2009 Developments in Arbitration: Consumer and Employment Arbitration


The year of of 2009 has seen no shortage of changes in the area of consumer and employment arbitration.

I. The Arbitration Fairness Act of 2009

A general sense seems to be emerging, among some at least, that arbitration may be going too far, and a legislative movement at the federal level has emerged that promotes the so-called Arbitration Fairness Act of 2009, which, if passed, would limit the use of binding arbitration in consumer, employment, franchise, and civil rights disputes. (Senate version: S. 931Status. House version: H.R. 1020Status) The American Bar Association (ABA) passed some resolutions with respect to the Arbitration Fairness Act as it relates to international commercial arbitration. (read more here)

II. Consumer Arbitration: The National Arbitration Forum

In a surprising move, the National Arbitration Forum (NAF) —the country’s largest administrator of credit card and consumer collections arbitrations— has agreed to step aside from the credit card and consumer debt arbitration business. (read more here and here) This agreement came only a few days after Minnesota’s Attorney General sued NAF on July14 alleging consumer, deceptive trade practices, and false advertisement. (read more here). Also, the law firm of Milberg LLP filed a class action suit against NAF. The Complaint alleges that NAF misrepresented its services as neutral. (read more here)

Following a U.S. Congressional Hearing on consumer arbitration held on July 22, (testimonies are here; videos are here) the American Arbitration Association (AAA) said (read more here) that it will not initiate arbitrations to collect from consumers until new guidelines are established. Soon after, JPMorgan Chase (read more here) and Bank of America (read more here) announced that they will no longer require mandatory arbitration on customers’ credit card disputes. In addition, Congress held a hearing on September 15th, titled “Mandatory Binding Arbitration – Is it Fair and Voluntary?” (testimonies are here)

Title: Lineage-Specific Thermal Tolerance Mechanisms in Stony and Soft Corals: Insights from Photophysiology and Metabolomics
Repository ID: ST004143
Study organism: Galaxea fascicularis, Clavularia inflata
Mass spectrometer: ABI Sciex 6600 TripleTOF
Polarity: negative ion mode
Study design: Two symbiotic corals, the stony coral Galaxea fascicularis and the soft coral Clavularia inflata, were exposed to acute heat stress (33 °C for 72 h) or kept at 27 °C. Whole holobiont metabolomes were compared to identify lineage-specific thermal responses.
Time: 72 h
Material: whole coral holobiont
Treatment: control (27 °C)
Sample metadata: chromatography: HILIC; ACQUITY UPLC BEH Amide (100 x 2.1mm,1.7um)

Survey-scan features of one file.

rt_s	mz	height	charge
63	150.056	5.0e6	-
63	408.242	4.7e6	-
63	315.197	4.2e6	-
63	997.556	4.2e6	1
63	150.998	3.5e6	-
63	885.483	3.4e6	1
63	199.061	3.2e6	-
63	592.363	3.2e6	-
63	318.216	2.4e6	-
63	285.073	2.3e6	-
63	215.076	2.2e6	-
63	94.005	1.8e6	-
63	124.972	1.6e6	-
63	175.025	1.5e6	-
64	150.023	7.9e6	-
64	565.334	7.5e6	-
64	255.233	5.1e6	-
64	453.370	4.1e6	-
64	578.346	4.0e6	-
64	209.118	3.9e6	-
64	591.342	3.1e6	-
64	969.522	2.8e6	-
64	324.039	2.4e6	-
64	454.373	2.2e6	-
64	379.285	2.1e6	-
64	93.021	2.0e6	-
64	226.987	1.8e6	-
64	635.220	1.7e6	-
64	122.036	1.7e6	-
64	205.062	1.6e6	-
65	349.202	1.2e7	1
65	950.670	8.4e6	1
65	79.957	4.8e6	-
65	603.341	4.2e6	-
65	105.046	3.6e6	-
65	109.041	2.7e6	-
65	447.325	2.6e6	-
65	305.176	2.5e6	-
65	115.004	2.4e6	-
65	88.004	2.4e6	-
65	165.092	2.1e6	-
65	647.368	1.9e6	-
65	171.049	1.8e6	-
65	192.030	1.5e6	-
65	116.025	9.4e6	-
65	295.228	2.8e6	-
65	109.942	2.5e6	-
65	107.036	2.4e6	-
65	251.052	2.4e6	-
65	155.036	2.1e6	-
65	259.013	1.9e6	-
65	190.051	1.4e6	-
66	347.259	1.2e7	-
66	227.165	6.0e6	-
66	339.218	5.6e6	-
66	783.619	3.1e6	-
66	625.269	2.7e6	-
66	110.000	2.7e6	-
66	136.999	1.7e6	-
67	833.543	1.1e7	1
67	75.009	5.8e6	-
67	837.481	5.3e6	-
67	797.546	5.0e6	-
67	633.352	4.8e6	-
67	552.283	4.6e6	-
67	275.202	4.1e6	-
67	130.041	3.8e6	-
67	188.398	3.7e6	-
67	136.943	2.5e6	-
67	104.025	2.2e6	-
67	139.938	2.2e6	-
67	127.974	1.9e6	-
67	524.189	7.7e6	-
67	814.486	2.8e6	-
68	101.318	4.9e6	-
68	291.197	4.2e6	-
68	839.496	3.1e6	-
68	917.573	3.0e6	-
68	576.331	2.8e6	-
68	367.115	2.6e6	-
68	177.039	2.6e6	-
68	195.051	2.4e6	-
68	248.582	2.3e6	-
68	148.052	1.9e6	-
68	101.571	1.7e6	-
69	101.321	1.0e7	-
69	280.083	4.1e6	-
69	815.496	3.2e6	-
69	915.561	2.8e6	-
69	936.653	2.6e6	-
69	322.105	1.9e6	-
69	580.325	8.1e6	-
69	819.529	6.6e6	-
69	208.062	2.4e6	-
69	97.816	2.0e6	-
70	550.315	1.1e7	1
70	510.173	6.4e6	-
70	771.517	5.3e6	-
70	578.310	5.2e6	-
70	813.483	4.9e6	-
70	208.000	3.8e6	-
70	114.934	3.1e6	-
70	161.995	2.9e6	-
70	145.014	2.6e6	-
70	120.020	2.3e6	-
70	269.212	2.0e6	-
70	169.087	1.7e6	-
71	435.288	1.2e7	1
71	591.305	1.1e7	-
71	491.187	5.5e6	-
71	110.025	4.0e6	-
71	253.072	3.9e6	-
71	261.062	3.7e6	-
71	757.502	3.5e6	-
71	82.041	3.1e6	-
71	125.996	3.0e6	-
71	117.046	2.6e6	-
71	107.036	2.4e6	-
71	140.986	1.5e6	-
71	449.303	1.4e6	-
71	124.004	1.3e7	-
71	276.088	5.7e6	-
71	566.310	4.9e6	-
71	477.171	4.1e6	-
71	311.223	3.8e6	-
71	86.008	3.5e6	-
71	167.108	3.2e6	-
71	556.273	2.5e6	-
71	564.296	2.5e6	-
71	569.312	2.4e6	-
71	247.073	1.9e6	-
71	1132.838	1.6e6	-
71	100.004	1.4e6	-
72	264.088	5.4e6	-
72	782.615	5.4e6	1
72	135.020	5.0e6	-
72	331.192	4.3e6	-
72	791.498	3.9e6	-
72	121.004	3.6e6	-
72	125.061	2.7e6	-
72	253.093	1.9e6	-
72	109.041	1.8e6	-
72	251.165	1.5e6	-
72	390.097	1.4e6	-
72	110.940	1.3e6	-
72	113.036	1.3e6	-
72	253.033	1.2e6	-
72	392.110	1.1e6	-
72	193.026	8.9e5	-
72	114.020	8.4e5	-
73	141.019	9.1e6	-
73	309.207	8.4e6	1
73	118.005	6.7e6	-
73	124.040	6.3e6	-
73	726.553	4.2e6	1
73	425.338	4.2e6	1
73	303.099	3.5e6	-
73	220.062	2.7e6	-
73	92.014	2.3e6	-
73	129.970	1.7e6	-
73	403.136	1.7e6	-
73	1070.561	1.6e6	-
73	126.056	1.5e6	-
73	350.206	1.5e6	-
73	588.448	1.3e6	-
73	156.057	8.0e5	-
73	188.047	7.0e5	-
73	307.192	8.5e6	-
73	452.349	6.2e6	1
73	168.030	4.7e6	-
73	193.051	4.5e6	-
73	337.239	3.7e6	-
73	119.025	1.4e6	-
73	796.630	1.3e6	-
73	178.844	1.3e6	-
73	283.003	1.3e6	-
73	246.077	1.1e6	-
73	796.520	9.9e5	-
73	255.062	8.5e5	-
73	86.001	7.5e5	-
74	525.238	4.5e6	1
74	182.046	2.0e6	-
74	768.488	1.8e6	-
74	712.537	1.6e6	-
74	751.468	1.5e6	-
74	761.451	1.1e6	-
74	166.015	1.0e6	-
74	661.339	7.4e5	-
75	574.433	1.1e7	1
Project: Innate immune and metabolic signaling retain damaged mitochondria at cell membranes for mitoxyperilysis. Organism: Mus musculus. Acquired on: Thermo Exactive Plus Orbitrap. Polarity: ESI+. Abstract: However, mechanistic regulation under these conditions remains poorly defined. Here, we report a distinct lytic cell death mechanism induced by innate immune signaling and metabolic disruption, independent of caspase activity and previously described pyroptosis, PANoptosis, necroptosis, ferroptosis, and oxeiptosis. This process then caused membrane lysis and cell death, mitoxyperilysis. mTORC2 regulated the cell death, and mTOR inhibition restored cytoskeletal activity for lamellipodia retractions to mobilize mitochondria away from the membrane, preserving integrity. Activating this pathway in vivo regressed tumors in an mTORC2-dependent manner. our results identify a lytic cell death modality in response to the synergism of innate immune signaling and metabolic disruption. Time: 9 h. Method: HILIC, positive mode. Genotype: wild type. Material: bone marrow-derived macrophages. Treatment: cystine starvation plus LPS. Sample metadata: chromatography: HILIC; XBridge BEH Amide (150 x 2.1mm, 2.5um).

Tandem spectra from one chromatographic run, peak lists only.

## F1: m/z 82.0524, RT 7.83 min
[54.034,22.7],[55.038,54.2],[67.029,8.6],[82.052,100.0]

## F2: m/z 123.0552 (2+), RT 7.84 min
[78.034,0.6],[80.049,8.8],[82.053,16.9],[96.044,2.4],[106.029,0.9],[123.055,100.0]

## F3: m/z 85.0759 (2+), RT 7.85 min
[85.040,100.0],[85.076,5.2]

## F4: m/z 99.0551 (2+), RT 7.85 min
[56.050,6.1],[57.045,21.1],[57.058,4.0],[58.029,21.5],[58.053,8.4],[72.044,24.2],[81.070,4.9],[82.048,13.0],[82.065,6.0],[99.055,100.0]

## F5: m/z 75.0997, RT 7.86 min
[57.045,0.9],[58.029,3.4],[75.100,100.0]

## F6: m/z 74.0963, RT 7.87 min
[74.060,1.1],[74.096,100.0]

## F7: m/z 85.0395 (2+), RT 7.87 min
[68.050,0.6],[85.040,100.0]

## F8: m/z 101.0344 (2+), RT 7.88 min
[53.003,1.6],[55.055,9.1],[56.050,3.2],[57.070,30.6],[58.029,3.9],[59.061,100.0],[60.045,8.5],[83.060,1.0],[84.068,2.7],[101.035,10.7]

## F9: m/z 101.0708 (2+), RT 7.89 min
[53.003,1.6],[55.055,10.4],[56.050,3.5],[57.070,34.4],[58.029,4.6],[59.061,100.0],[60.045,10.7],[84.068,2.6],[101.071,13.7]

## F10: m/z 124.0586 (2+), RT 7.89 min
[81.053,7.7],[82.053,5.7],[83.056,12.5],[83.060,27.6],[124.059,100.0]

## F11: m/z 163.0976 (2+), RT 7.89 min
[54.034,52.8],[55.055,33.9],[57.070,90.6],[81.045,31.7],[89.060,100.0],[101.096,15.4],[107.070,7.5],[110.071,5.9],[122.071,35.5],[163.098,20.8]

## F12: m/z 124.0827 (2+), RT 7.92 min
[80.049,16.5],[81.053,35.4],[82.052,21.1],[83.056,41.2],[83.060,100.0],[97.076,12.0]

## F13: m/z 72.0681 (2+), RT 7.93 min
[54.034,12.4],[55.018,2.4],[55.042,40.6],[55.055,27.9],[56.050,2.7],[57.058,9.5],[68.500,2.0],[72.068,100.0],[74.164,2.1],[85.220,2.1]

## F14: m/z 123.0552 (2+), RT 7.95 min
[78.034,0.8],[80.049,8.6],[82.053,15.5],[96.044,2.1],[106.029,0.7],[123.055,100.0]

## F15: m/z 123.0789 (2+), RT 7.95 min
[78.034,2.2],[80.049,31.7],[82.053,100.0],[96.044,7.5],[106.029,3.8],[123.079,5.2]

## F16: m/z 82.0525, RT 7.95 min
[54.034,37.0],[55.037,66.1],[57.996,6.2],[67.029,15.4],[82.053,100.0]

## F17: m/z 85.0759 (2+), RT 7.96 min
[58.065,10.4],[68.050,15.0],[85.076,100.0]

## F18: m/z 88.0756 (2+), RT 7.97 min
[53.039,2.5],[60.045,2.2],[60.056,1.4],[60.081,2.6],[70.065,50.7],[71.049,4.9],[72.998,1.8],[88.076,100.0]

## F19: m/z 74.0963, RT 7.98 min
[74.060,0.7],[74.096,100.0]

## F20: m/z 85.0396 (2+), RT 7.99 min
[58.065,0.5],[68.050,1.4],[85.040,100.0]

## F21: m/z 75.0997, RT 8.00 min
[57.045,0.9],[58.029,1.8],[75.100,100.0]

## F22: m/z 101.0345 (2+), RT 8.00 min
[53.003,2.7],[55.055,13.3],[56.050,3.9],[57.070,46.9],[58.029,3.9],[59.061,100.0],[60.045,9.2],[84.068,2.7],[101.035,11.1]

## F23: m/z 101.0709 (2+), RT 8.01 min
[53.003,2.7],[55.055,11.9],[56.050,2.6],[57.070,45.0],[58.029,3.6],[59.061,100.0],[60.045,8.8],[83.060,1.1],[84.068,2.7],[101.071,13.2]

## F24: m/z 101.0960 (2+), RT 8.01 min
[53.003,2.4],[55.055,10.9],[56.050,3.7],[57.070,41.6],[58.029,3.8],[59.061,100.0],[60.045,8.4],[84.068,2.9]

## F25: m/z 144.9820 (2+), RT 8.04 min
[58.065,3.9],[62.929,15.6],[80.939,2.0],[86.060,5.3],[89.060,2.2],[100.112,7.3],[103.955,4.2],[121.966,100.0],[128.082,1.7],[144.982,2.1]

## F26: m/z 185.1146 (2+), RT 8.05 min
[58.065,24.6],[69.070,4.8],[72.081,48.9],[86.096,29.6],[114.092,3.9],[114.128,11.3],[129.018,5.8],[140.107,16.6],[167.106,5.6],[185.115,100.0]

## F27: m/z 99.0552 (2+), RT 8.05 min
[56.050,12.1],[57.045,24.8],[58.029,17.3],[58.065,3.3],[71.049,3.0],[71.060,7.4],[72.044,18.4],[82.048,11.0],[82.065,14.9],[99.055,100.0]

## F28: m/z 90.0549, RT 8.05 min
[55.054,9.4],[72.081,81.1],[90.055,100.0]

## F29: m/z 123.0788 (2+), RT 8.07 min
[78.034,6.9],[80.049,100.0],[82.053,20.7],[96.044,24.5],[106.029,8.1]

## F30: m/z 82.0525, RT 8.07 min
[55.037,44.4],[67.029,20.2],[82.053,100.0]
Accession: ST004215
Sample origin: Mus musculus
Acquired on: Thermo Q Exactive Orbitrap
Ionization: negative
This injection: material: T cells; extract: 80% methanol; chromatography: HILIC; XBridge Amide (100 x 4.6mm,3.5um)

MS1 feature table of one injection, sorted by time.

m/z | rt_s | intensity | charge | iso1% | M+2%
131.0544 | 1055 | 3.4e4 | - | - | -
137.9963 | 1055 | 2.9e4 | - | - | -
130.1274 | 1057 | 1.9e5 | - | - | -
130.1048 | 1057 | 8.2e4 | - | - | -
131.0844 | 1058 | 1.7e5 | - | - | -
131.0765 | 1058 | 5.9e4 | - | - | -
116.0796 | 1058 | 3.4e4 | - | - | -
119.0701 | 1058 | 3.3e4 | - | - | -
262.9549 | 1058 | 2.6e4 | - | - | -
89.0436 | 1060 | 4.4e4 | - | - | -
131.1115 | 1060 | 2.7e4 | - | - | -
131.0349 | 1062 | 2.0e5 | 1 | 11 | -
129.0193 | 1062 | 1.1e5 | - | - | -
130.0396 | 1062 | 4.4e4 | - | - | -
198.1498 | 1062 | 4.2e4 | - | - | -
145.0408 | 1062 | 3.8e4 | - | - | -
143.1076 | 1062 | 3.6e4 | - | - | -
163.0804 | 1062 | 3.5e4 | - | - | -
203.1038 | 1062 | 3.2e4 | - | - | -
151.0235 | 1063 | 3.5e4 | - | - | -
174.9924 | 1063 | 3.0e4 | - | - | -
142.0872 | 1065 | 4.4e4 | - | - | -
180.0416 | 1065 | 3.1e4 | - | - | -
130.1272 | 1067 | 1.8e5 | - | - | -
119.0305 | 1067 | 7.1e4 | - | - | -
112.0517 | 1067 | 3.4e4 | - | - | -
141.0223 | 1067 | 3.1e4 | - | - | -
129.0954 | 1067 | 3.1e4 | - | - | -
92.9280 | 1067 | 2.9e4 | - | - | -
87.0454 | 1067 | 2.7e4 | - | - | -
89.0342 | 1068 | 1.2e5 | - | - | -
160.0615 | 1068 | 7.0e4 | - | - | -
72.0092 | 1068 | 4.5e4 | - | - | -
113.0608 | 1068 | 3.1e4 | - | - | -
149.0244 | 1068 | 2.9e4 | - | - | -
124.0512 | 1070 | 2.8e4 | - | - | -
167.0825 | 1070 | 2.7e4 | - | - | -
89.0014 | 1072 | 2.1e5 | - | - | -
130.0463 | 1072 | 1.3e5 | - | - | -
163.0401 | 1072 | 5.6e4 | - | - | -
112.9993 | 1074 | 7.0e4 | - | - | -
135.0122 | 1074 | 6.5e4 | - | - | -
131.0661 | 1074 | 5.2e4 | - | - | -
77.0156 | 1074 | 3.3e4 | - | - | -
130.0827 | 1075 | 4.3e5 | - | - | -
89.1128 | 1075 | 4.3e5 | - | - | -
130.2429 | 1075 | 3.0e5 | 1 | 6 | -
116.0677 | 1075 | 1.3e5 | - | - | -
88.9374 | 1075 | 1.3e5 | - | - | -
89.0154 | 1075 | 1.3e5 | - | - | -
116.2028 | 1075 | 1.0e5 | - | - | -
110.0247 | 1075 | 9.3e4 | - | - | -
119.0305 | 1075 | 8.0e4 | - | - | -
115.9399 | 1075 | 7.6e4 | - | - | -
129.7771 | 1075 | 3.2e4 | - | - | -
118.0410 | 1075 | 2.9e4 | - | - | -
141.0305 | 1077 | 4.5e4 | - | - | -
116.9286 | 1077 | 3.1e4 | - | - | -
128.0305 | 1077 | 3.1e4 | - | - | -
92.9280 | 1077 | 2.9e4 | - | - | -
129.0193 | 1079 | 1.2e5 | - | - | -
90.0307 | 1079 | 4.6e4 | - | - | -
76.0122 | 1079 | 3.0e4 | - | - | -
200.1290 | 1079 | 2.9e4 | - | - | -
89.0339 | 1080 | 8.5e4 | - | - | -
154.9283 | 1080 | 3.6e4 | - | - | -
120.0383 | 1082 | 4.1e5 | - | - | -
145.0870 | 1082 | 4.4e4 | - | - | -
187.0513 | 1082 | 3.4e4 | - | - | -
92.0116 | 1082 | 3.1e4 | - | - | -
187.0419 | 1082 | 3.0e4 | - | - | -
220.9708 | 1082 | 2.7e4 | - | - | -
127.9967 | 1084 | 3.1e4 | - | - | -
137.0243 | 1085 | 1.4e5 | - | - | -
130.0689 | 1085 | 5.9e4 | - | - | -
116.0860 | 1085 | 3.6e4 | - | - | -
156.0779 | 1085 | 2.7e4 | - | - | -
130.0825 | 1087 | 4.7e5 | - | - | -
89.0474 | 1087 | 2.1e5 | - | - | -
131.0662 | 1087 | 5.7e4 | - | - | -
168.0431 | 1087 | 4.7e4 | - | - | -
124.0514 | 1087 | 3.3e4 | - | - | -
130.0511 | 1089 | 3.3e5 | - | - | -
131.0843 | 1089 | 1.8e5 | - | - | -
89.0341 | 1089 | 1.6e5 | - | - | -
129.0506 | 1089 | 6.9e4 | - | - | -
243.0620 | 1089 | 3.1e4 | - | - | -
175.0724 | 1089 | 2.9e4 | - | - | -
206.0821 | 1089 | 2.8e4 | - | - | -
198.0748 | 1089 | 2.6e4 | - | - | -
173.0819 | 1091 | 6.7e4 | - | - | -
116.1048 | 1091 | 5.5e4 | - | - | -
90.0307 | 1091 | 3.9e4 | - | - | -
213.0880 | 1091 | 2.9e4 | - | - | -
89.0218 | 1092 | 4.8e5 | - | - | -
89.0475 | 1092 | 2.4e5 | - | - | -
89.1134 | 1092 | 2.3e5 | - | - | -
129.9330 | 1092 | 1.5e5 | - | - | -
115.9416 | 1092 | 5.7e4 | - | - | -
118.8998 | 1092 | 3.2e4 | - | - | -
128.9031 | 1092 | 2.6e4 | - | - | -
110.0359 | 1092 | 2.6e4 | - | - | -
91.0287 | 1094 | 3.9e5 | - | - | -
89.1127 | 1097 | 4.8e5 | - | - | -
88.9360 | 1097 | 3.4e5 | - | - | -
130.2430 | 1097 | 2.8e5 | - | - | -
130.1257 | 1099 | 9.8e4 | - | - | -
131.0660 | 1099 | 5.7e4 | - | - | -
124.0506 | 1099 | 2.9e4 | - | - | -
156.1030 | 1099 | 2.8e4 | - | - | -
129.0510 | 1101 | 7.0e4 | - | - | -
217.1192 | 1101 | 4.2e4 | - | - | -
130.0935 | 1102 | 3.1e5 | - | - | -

III. Employment Arbitration: Jones v. Halliburton

Jones v. Halliburton Co. is an employment arbitration case with tragic facts that made the national headlines, including a story by the National Public Radio (NPR). (read more here) In this case, the Fifth Circuit held that claims for (1) assault and battery; (2) intentional infliction of emotional distress; (3) negligent hiring, retention and supervision of employees involved in a sexual assault; and (4) false imprisonment are not related to the plaintiff’s employment contract and refused to compel arbitration. (the case summary is here)

The Halliburton case prompted the U.S. Senate to pass the “Franken Amendment” to H.R. 3326, which bars funds to defense contractors who require workers to arbitrate “any claim under Title VII of the Civil Rights Actof 1964 or any tort related to or arising out of sexual assault or harassment, including assault and battery, intentional infliction of emotional distress, false imprisonment, or negligent hiring, supervision, or retention.” (Senator Franken’s video is here) H.R. 3326 was signed by President Barack Obama and became law on December 19, 2009. (final version is here; major actions are here)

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